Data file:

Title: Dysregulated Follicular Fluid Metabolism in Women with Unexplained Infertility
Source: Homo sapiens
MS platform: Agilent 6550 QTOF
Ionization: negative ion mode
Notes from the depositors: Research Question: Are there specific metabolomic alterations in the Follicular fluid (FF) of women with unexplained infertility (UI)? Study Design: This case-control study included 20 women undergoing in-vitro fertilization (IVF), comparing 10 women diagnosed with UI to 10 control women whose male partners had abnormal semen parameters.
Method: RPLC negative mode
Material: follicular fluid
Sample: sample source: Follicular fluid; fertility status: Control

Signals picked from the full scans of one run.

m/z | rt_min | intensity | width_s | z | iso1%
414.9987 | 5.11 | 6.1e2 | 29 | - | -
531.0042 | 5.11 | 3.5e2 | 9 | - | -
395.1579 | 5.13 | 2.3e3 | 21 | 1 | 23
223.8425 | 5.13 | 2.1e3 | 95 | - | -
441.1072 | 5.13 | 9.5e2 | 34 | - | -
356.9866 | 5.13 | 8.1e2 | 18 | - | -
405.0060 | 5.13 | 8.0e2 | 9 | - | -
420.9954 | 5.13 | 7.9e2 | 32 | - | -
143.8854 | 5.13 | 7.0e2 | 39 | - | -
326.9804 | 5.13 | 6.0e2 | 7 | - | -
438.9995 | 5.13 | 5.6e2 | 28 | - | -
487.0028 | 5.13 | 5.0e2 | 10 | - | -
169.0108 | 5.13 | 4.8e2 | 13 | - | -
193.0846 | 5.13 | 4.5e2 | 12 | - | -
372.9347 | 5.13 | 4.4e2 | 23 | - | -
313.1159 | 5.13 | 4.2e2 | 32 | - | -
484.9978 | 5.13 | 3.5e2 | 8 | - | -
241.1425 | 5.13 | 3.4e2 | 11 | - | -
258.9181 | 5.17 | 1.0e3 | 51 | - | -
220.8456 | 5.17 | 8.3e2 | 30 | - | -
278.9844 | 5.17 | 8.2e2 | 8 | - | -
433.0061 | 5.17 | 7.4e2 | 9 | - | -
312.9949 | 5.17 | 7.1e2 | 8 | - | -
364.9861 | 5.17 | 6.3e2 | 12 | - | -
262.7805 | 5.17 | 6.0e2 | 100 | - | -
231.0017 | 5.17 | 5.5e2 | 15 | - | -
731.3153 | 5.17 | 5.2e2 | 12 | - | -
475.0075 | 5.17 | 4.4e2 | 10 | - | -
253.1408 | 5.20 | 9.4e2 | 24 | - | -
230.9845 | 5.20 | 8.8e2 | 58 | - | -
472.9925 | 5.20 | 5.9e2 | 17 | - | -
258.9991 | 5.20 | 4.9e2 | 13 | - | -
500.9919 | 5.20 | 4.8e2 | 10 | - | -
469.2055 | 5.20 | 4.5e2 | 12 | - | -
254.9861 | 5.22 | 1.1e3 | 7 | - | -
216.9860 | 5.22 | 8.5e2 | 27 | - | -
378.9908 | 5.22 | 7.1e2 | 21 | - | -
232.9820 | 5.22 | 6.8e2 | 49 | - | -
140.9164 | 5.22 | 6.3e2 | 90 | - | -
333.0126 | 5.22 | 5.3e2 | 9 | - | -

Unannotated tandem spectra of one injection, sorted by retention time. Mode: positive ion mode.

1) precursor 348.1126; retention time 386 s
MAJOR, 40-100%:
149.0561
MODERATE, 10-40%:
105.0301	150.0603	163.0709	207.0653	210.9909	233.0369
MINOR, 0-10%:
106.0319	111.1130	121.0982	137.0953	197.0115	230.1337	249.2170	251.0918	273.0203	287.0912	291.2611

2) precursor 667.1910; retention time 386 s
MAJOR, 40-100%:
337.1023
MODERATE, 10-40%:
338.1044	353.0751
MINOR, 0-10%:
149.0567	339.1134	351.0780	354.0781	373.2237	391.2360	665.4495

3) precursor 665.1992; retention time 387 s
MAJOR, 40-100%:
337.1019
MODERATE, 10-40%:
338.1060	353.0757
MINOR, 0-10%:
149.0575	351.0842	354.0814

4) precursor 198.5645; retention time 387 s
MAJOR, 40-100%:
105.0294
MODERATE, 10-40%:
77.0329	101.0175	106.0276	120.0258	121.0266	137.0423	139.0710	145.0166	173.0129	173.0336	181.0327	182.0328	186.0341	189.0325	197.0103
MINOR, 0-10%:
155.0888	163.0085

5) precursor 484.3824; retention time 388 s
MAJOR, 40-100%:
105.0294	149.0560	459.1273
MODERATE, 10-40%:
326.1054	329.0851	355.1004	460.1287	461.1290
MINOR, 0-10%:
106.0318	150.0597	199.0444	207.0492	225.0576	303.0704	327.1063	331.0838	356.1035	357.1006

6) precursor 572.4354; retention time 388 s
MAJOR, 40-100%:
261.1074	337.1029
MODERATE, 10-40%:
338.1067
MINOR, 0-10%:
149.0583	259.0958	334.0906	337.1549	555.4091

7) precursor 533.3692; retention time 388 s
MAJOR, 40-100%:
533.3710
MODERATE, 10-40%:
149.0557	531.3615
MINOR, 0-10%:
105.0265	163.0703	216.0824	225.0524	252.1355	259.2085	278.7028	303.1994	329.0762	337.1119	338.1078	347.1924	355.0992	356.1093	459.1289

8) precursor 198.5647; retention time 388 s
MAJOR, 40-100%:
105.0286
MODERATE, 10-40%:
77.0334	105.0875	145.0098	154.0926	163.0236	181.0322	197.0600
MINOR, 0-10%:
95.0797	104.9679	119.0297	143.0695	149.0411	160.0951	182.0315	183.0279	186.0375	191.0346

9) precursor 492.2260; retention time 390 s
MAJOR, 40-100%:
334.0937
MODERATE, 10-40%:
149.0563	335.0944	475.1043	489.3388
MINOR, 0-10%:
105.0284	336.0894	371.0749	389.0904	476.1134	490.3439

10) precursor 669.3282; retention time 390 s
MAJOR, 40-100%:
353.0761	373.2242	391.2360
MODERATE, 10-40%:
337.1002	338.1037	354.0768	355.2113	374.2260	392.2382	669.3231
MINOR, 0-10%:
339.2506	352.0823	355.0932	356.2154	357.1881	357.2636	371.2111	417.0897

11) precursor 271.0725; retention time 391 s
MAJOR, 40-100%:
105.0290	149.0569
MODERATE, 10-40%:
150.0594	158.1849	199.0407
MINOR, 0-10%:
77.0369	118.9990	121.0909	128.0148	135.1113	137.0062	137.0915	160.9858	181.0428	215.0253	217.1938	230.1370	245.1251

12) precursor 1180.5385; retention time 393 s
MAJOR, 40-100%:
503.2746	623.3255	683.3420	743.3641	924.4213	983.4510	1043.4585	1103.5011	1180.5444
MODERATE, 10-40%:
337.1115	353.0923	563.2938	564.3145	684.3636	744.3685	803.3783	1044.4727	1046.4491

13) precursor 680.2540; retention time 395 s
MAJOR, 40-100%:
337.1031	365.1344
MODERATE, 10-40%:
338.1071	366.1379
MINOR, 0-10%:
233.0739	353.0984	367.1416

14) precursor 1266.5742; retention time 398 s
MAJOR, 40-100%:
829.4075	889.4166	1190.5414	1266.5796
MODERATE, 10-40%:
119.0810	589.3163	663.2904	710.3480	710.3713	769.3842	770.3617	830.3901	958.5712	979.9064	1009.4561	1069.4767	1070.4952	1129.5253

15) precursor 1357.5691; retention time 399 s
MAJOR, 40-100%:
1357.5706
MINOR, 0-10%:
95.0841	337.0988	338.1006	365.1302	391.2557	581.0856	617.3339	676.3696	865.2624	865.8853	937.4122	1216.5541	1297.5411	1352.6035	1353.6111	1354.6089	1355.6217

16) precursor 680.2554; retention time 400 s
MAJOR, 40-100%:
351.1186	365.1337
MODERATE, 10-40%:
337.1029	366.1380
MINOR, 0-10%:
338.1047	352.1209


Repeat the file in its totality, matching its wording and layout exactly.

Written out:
Title: Dysregulated Follicular Fluid Metabolism in Women with Unexplained Infertility
Source: Homo sapiens
MS platform: Agilent 6550 QTOF
Ionization: negative ion mode
Notes from the depositors: Research Question: Are there specific metabolomic alterations in the Follicular fluid (FF) of women with unexplained infertility (UI)? Study Design: This case-control study included 20 women undergoing in-vitro fertilization (IVF), comparing 10 women diagnosed with UI to 10 control women whose male partners had abnormal semen parameters.
Method: RPLC negative mode
Material: follicular fluid
Sample: sample source: Follicular fluid; fertility status: Control

Signals picked from the full scans of one run.

m/z | rt_min | intensity | width_s | z | iso1%
414.9987 | 5.11 | 6.1e2 | 29 | - | -
531.0042 | 5.11 | 3.5e2 | 9 | - | -
395.1579 | 5.13 | 2.3e3 | 21 | 1 | 23
223.8425 | 5.13 | 2.1e3 | 95 | - | -
441.1072 | 5.13 | 9.5e2 | 34 | - | -
356.9866 | 5.13 | 8.1e2 | 18 | - | -
405.0060 | 5.13 | 8.0e2 | 9 | - | -
420.9954 | 5.13 | 7.9e2 | 32 | - | -
143.8854 | 5.13 | 7.0e2 | 39 | - | -
326.9804 | 5.13 | 6.0e2 | 7 | - | -
438.9995 | 5.13 | 5.6e2 | 28 | - | -
487.0028 | 5.13 | 5.0e2 | 10 | - | -
169.0108 | 5.13 | 4.8e2 | 13 | - | -
193.0846 | 5.13 | 4.5e2 | 12 | - | -
372.9347 | 5.13 | 4.4e2 | 23 | - | -
313.1159 | 5.13 | 4.2e2 | 32 | - | -
484.9978 | 5.13 | 3.5e2 | 8 | - | -
241.1425 | 5.13 | 3.4e2 | 11 | - | -
258.9181 | 5.17 | 1.0e3 | 51 | - | -
220.8456 | 5.17 | 8.3e2 | 30 | - | -
278.9844 | 5.17 | 8.2e2 | 8 | - | -
433.0061 | 5.17 | 7.4e2 | 9 | - | -
312.9949 | 5.17 | 7.1e2 | 8 | - | -
364.9861 | 5.17 | 6.3e2 | 12 | - | -
262.7805 | 5.17 | 6.0e2 | 100 | - | -
231.0017 | 5.17 | 5.5e2 | 15 | - | -
731.3153 | 5.17 | 5.2e2 | 12 | - | -
475.0075 | 5.17 | 4.4e2 | 10 | - | -
253.1408 | 5.20 | 9.4e2 | 24 | - | -
230.9845 | 5.20 | 8.8e2 | 58 | - | -
472.9925 | 5.20 | 5.9e2 | 17 | - | -
258.9991 | 5.20 | 4.9e2 | 13 | - | -
500.9919 | 5.20 | 4.8e2 | 10 | - | -
469.2055 | 5.20 | 4.5e2 | 12 | - | -
254.9861 | 5.22 | 1.1e3 | 7 | - | -
216.9860 | 5.22 | 8.5e2 | 27 | - | -
378.9908 | 5.22 | 7.1e2 | 21 | - | -
232.9820 | 5.22 | 6.8e2 | 49 | - | -
140.9164 | 5.22 | 6.3e2 | 90 | - | -
333.0126 | 5.22 | 5.3e2 | 9 | - | -

Unannotated tandem spectra of one injection, sorted by retention time. Mode: positive ion mode.

1) precursor 348.1126; retention time 386 s
MAJOR, 40-100%:
149.0561
MODERATE, 10-40%:
105.0301	150.0603	163.0709	207.0653	210.9909	233.0369
MINOR, 0-10%:
106.0319	111.1130	121.0982	137.0953	197.0115	230.1337	249.2170	251.0918	273.0203	287.0912	291.2611

2) precursor 667.1910; retention time 386 s
MAJOR, 40-100%:
337.1023
MODERATE, 10-40%:
338.1044	353.0751
MINOR, 0-10%:
149.0567	339.1134	351.0780	354.0781	373.2237	391.2360	665.4495

3) precursor 665.1992; retention time 387 s
MAJOR, 40-100%:
337.1019
MODERATE, 10-40%:
338.1060	353.0757
MINOR, 0-10%:
149.0575	351.0842	354.0814

4) precursor 198.5645; retention time 387 s
MAJOR, 40-100%:
105.0294
MODERATE, 10-40%:
77.0329	101.0175	106.0276	120.0258	121.0266	137.0423	139.0710	145.0166	173.0129	173.0336	181.0327	182.0328	186.0341	189.0325	197.0103
MINOR, 0-10%:
155.0888	163.0085

5) precursor 484.3824; retention time 388 s
MAJOR, 40-100%:
105.0294	149.0560	459.1273
MODERATE, 10-40%:
326.1054	329.0851	355.1004	460.1287	461.1290
MINOR, 0-10%:
106.0318	150.0597	199.0444	207.0492	225.0576	303.0704	327.1063	331.0838	356.1035	357.1006

6) precursor 572.4354; retention time 388 s
MAJOR, 40-100%:
261.1074	337.1029
MODERATE, 10-40%:
338.1067
MINOR, 0-10%:
149.0583	259.0958	334.0906	337.1549	555.4091

7) precursor 533.3692; retention time 388 s
MAJOR, 40-100%:
533.3710
MODERATE, 10-40%:
149.0557	531.3615
MINOR, 0-10%:
105.0265	163.0703	216.0824	225.0524	252.1355	259.2085	278.7028	303.1994	329.0762	337.1119	338.1078	347.1924	355.0992	356.1093	459.1289

8) precursor 198.5647; retention time 388 s
MAJOR, 40-100%:
105.0286
MODERATE, 10-40%:
77.0334	105.0875	145.0098	154.0926	163.0236	181.0322	197.0600
MINOR, 0-10%:
95.0797	104.9679	119.0297	143.0695	149.0411	160.0951	182.0315	183.0279	186.0375	191.0346

9) precursor 492.2260; retention time 390 s
MAJOR, 40-100%:
334.0937
MODERATE, 10-40%:
149.0563	335.0944	475.1043	489.3388
MINOR, 0-10%:
105.0284	336.0894	371.0749	389.0904	476.1134	490.3439

10) precursor 669.3282; retention time 390 s
MAJOR, 40-100%:
353.0761	373.2242	391.2360
MODERATE, 10-40%:
337.1002	338.1037	354.0768	355.2113	374.2260	392.2382	669.3231
MINOR, 0-10%:
339.2506	352.0823	355.0932	356.2154	357.1881	357.2636	371.2111	417.0897

11) precursor 271.0725; retention time 391 s
MAJOR, 40-100%:
105.0290	149.0569
MODERATE, 10-40%:
150.0594	158.1849	199.0407
MINOR, 0-10%:
77.0369	118.9990	121.0909	128.0148	135.1113	137.0062	137.0915	160.9858	181.0428	215.0253	217.1938	230.1370	245.1251

12) precursor 1180.5385; retention time 393 s
MAJOR, 40-100%:
503.2746	623.3255	683.3420	743.3641	924.4213	983.4510	1043.4585	1103.5011	1180.5444
MODERATE, 10-40%:
337.1115	353.0923	563.2938	564.3145	684.3636	744.3685	803.3783	1044.4727	1046.4491

13) precursor 680.2540; retention time 395 s
MAJOR, 40-100%:
337.1031	365.1344
MODERATE, 10-40%:
338.1071	366.1379
MINOR, 0-10%:
233.0739	353.0984	367.1416

14) precursor 1266.5742; retention time 398 s
MAJOR, 40-100%:
829.4075	889.4166	1190.5414	1266.5796
MODERATE, 10-40%:
119.0810	589.3163	663.2904	710.3480	710.3713	769.3842	770.3617	830.3901	958.5712	979.9064	1009.4561	1069.4767	1070.4952	1129.5253

15) precursor 1357.5691; retention time 399 s
MAJOR, 40-100%:
1357.5706
MINOR, 0-10%:
95.0841	337.0988	338.1006	365.1302	391.2557	581.0856	617.3339	676.3696	865.2624	865.8853	937.4122	1216.5541	1297.5411	1352.6035	1353.6111	1354.6089	1355.6217

16) precursor 680.2554; retention time 400 s
MAJOR, 40-100%:
351.1186	365.1337
MODERATE, 10-40%:
337.1029	366.1380
MINOR, 0-10%:
338.1047	352.1209